As civil rights advocates and voters across the country gather to commemorate the fiftieth anniversary of the Voting Rights Act of 1965, attention remains focused on the continuing need for robust federal protection of the right to vote in the wake of the Supreme Court’s Shelby County decision. And two years after the decision, which dismantled a critical part of the 1965 Act, the need for Congress to act has never been greater. The right to vote, that right which the Court has described as “preservative of all rights,” deserves the utmost protection under federal statutory and constitutional law.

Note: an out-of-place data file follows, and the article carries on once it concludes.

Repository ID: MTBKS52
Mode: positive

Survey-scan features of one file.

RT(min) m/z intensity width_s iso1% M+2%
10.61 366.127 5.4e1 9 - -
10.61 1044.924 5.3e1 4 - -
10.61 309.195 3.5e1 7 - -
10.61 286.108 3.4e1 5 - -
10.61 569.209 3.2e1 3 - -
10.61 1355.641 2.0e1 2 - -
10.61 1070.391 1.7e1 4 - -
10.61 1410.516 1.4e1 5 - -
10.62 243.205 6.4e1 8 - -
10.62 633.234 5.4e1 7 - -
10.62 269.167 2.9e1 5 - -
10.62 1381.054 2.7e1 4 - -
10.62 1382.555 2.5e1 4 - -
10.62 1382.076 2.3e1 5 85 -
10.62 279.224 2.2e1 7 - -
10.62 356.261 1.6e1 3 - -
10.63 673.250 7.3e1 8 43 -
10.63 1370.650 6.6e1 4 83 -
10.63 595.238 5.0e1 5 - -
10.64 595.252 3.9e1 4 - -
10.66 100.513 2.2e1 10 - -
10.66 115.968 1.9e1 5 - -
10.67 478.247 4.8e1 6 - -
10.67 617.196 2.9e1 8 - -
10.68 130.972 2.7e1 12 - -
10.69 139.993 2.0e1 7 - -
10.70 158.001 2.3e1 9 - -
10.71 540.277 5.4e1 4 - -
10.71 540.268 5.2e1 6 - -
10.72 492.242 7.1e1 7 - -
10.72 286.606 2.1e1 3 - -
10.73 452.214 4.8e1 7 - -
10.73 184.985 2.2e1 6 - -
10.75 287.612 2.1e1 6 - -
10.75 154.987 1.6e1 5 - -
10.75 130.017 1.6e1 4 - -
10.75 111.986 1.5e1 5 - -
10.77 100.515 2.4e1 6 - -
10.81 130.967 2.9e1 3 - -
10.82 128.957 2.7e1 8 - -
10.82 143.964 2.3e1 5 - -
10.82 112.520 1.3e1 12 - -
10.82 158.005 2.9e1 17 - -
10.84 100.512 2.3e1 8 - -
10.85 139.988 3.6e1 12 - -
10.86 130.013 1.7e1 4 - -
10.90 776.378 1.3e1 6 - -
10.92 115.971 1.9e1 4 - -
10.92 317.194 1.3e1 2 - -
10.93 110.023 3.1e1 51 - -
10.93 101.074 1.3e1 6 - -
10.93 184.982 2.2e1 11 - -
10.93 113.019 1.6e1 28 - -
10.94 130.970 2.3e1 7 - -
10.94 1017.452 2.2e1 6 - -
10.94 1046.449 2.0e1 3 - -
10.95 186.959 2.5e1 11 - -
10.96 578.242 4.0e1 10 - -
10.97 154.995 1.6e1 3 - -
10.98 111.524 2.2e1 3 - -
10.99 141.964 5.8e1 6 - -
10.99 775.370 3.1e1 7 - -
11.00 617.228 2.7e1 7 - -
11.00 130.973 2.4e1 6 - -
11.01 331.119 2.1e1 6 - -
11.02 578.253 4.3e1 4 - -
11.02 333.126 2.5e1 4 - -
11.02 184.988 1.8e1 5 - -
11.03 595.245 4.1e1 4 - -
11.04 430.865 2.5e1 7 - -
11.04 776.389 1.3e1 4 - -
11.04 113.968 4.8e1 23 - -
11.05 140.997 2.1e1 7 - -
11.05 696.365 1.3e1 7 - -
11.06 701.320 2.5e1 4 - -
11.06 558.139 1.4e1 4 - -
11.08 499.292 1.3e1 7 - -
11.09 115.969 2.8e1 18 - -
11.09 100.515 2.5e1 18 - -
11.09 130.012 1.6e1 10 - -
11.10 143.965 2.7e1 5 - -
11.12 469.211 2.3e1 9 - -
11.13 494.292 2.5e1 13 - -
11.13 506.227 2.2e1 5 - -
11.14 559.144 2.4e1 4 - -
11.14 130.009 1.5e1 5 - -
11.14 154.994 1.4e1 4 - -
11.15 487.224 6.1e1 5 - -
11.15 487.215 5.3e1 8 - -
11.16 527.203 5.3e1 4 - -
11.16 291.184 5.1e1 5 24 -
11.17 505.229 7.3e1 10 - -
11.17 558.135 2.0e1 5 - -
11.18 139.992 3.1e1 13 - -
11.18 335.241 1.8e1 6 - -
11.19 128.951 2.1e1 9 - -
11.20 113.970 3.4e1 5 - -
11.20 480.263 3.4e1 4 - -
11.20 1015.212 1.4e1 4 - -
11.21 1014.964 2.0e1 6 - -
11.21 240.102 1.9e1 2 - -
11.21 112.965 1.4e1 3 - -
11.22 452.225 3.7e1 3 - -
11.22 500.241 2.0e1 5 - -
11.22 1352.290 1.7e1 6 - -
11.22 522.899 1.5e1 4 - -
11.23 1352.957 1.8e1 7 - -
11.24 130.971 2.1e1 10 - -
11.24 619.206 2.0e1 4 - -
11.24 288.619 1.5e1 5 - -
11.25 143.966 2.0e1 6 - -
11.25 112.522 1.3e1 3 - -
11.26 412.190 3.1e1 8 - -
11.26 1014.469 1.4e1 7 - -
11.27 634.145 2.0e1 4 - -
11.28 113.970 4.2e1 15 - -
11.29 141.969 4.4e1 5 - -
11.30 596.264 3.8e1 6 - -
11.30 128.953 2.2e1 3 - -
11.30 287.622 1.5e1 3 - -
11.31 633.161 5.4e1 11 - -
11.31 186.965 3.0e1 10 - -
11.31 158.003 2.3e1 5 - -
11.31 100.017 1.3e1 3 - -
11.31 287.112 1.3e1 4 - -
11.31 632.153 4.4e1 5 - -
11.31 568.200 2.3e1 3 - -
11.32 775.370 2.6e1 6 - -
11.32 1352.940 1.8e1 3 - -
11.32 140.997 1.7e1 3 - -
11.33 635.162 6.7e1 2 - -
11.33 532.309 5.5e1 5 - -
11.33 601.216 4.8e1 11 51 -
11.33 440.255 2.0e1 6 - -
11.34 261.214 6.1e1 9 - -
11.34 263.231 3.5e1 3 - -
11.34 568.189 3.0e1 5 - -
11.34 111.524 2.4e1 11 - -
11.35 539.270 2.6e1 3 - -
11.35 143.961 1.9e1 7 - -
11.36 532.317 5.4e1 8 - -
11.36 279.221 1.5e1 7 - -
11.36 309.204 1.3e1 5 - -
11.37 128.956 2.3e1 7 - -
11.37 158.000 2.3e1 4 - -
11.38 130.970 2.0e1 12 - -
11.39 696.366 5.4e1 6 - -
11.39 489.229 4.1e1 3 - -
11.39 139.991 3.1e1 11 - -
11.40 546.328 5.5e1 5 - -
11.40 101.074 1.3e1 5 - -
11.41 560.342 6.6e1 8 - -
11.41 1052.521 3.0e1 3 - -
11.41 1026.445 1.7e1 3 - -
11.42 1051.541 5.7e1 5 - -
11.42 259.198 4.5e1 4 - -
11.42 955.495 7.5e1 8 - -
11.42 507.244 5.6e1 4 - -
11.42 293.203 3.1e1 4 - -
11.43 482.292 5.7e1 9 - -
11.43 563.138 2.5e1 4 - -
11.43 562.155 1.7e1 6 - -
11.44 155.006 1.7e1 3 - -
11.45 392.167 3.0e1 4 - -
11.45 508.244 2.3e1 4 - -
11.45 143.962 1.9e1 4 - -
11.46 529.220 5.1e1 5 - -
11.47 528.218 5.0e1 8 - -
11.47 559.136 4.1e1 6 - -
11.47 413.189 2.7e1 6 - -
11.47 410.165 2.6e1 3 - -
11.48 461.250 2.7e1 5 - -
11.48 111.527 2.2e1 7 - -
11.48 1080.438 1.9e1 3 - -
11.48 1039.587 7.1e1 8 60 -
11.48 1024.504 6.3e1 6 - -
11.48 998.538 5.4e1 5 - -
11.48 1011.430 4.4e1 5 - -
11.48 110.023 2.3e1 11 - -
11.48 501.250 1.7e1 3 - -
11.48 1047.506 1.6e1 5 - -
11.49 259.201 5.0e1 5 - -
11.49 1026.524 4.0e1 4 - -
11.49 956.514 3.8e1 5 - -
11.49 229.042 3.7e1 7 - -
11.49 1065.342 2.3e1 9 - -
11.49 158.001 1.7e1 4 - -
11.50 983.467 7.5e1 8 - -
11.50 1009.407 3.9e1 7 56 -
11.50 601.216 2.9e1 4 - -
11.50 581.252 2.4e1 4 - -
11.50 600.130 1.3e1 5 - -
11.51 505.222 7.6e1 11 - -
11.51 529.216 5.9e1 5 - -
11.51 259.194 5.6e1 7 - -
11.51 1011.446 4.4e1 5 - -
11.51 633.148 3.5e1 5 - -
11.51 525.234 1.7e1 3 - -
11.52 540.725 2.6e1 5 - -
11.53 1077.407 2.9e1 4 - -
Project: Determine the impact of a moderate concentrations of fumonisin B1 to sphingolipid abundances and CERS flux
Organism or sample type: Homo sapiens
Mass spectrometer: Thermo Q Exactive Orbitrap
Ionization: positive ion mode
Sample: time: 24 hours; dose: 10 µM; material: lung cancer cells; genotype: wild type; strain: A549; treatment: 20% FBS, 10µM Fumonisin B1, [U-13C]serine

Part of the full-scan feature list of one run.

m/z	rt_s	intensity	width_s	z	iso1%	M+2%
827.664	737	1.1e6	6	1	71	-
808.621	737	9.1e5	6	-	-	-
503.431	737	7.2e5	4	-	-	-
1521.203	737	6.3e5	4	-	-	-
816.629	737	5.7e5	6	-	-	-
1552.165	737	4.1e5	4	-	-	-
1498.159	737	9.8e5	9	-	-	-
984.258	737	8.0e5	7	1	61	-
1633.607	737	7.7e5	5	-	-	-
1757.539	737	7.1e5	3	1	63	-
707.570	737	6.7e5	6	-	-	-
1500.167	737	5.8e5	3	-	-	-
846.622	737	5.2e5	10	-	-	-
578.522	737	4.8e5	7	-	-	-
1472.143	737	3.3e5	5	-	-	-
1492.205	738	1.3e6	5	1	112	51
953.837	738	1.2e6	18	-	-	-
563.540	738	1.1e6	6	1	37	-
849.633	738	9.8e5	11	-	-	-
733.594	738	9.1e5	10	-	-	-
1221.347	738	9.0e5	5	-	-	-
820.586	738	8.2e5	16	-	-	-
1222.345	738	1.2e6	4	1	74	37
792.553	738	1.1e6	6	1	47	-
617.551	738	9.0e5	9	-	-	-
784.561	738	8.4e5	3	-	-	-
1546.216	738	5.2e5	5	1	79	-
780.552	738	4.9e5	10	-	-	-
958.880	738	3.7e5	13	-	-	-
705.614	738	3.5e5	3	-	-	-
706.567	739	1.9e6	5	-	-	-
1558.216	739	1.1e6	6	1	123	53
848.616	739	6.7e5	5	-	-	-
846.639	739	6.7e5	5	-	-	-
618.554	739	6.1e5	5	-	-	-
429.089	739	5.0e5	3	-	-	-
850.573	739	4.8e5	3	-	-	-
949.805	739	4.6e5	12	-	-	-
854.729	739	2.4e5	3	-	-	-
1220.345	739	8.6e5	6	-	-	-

Despite the critical need for robust federal voting rights protections, other avenues exist for protecting the right to vote. In this Issue Brief, Joshua A. Douglas, Robert G. Lawson & William H. Fortune Associate Professor of Law at the University of Kentucky College of Law, argues that, as we rightly and vigorously continue to search for federal solutions to the mounting attacks on the right to vote, we should also embrace the direct protections provided that right by nearly every state’s constitution. While the federal constitution establishes an implicit right to vote, virtually every state constitution specifically and explicitly enumerates that right. Yet these state constitutional protections have been given insufficient consideration and independent force. As Douglas asserts, “a renewed, independent focus on state constitutions and their explicit grant of the right to vote is textually faithful to both the U.S. and state constitutions and will restore the importance of the most foundational right in our democracy.” Indeed, as we commemorate the fiftieth anniversary of the Voting Rights Act, there is no better way to honor its legacy than to protect the right to vote with every tool available, including state constitutions.